American consumers have denied themselves so much for so long — putting off buying homes, cars and other purchases — that their pent-up demand is poised to kick-start a sluggish economy.
As reported by USA Today, four years into the recovery, stronger job growth, some loosening in bank lending and more stable household finances are finally paving the way for many Americans to move into their own homes, fill them with furniture and trade in creaky 10-year-old cars.
Last week, a measure of consumer sentiment showed buying attitudes toward appliances and other durable goods at the highest level since mid-2007. And the government reported that April retail sales solidly beat estimates despite huge federal spending cuts — a development that UBS economist Maury Harris partly attributed to an unleashing of pent-up demand.
Harris estimates that over the next five years, Americans’ catch-up consumption will boost annual consumer spending growth by a percentage point and increase economic growth by half a point to more than 3% from about 2%.
“People have put things off,” says IHS economist Chris Christopher. Now, he says, they’re “feeling a little better.”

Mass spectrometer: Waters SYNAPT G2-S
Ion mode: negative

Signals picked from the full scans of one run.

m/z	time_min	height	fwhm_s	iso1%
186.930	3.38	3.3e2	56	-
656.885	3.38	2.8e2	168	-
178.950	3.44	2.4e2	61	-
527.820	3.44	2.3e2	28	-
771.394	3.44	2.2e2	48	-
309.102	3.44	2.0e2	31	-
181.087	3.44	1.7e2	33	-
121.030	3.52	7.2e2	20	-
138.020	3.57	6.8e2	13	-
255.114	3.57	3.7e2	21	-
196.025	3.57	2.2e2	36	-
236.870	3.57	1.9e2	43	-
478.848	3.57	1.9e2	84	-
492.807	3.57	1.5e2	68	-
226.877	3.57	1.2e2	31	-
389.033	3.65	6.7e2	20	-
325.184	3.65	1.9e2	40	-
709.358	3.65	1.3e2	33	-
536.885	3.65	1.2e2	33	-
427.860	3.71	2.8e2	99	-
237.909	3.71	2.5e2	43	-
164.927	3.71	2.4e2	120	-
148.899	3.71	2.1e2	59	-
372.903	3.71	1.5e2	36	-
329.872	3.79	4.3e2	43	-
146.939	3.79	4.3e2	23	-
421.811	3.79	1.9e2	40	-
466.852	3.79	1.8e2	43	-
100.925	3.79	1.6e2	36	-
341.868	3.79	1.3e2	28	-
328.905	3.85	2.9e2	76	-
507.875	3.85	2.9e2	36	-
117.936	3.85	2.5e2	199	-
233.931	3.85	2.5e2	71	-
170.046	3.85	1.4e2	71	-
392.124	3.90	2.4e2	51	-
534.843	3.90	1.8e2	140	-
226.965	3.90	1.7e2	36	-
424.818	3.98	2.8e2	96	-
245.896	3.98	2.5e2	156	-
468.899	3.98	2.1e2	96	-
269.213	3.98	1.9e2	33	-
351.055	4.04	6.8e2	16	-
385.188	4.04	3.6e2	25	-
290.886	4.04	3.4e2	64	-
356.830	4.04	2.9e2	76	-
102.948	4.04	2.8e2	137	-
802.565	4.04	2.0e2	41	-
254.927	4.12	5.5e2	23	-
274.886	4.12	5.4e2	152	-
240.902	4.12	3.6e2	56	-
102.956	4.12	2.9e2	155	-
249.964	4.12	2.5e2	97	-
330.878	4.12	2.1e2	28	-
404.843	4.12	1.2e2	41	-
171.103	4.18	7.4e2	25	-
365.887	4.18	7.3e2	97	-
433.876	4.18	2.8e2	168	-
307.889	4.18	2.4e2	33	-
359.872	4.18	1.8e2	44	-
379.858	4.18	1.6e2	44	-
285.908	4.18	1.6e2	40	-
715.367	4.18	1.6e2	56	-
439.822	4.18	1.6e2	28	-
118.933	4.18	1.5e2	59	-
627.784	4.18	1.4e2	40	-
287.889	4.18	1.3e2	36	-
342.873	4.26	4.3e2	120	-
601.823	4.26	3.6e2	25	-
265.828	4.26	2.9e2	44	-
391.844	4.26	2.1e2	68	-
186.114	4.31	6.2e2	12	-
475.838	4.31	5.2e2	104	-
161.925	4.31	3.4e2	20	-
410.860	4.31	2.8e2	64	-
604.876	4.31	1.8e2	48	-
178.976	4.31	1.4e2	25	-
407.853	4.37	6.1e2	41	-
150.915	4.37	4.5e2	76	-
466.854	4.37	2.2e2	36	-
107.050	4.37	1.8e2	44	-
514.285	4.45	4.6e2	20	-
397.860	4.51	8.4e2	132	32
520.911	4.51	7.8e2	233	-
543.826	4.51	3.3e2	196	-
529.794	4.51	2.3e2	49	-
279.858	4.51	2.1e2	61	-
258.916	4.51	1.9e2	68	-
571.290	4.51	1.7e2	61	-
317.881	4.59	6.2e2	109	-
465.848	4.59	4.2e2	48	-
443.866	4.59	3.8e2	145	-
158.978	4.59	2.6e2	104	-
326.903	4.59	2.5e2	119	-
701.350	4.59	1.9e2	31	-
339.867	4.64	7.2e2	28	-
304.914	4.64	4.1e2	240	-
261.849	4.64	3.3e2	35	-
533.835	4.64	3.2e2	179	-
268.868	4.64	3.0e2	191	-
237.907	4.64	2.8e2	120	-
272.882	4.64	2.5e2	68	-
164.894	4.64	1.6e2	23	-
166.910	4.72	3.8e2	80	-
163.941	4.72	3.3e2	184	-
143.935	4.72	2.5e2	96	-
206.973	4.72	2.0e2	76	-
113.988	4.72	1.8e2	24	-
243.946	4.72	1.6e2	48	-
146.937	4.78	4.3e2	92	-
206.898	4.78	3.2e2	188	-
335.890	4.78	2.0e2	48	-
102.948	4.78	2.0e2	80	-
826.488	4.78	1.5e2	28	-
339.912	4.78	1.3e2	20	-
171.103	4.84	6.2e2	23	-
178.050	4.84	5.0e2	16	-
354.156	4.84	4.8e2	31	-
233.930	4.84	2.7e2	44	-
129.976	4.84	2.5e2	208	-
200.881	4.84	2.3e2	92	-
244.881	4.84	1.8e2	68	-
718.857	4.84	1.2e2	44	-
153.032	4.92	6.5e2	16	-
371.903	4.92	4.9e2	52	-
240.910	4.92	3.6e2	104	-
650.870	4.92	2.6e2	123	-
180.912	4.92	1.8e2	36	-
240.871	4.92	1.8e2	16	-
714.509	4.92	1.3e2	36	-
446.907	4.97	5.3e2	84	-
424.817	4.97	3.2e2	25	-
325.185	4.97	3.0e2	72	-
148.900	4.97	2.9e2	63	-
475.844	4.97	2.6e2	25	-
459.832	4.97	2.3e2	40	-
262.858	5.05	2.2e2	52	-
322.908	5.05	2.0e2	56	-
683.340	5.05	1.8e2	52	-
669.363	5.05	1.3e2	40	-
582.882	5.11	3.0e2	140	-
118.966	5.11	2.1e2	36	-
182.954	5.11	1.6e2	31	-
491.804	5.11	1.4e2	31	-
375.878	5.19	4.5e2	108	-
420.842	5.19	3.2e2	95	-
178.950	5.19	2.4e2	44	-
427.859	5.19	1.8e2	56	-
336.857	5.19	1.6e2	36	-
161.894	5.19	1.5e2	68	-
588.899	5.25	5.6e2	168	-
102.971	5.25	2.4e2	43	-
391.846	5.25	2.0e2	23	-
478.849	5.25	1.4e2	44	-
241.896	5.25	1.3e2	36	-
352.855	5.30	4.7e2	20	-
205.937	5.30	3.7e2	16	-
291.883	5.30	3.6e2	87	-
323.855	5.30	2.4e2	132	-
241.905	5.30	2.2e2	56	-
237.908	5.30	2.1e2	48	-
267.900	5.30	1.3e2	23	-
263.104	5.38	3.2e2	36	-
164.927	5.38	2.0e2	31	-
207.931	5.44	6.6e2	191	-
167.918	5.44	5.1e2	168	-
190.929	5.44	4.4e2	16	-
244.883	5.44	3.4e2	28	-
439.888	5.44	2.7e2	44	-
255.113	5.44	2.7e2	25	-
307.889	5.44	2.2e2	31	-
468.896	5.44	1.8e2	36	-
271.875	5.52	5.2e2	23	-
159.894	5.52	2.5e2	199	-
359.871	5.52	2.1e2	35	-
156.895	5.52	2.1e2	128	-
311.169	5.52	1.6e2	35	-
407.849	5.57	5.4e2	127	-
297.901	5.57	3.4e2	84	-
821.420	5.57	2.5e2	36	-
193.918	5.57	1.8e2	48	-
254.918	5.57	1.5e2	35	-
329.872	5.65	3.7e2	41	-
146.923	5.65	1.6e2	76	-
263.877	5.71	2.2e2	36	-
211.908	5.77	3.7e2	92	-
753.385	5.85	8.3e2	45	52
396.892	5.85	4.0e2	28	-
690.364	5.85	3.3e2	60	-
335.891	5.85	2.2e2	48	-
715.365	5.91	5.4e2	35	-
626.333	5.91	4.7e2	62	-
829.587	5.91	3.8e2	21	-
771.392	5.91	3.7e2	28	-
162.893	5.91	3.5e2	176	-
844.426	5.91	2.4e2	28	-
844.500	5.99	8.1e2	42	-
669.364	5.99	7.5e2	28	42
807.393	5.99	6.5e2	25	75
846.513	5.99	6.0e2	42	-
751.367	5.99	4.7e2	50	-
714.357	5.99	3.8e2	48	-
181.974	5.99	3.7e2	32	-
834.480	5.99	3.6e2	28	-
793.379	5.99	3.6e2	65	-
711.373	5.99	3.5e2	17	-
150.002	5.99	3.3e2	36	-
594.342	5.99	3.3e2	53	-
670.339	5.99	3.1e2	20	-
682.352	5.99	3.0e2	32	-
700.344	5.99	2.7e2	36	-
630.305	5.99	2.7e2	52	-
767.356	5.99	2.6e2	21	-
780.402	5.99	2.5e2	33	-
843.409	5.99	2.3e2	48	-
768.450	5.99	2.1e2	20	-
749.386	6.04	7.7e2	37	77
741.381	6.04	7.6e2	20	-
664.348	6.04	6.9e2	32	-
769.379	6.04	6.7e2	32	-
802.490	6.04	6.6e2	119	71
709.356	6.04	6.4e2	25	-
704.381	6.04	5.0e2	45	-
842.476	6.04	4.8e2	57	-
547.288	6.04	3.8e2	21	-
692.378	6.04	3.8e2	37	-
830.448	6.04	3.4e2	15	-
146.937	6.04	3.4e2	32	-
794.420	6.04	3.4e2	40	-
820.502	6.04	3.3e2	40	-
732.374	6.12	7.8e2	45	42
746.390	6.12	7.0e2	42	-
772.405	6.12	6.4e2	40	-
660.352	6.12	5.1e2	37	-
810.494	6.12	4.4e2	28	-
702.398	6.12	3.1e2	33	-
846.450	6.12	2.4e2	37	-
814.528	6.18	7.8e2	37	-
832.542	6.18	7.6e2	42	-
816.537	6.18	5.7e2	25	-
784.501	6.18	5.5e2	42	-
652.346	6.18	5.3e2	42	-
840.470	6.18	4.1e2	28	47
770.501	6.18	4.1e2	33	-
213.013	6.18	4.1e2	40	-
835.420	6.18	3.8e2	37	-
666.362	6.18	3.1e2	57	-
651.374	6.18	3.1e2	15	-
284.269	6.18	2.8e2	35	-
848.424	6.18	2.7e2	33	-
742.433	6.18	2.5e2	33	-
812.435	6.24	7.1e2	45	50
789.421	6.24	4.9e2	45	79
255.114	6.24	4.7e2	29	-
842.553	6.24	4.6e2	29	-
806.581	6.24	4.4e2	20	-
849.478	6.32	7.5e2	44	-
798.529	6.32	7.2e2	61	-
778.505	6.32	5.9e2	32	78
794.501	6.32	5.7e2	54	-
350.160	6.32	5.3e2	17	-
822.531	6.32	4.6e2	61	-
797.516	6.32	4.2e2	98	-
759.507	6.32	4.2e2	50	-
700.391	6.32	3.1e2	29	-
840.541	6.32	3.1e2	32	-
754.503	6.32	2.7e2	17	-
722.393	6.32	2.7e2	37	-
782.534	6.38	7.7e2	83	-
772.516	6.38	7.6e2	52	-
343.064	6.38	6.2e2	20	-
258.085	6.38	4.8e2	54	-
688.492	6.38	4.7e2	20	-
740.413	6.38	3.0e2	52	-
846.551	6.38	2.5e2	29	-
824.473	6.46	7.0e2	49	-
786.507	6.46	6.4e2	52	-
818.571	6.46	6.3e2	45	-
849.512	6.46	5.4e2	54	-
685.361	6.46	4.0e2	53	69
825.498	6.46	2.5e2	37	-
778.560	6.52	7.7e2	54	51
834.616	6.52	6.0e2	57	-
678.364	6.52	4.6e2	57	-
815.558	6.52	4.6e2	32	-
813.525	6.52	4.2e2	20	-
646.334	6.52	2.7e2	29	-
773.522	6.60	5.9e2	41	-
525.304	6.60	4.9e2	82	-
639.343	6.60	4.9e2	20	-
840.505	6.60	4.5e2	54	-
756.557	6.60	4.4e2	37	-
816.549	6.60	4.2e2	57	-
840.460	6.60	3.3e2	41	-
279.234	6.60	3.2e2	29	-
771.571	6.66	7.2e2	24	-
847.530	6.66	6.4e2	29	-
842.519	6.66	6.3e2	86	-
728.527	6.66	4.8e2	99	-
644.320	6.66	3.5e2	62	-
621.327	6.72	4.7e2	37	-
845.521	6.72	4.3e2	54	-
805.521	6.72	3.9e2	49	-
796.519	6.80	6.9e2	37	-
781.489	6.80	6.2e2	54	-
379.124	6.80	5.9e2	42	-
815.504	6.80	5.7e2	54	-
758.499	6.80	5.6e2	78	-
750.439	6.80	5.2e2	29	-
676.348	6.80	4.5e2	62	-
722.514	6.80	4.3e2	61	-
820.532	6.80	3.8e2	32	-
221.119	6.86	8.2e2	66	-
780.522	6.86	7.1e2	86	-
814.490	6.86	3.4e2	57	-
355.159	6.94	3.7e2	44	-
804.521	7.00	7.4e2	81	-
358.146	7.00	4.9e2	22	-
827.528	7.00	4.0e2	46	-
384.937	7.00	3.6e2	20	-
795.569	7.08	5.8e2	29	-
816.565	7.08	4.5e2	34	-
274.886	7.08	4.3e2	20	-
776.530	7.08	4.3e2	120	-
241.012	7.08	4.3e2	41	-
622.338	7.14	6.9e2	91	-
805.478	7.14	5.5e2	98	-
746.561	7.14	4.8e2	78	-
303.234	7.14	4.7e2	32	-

In the aftermath of the housing crash and recession, annual household formation was halved to 500,000 in 2008 and 2009 as Americans moved in with relatives and friends. Young adults aged 18 to 34 accounted for most of the drop, many of whom were unemployed, according to the Cleveland Federal Reserve Bank.
As a result, there were 2.3 million fewer households last year than there should have been based on population growth, Harris estimates. He expects those deferred households to sprout over the next five years — based on the recovery from the early 1980s recession — increasing household formation by 465,000 annually.
Housing starts, in turn, are expected to rise from 780,000 in 2012 to 990,000 this year and 1.2 million in 2014, Standard & Poor’s predicts.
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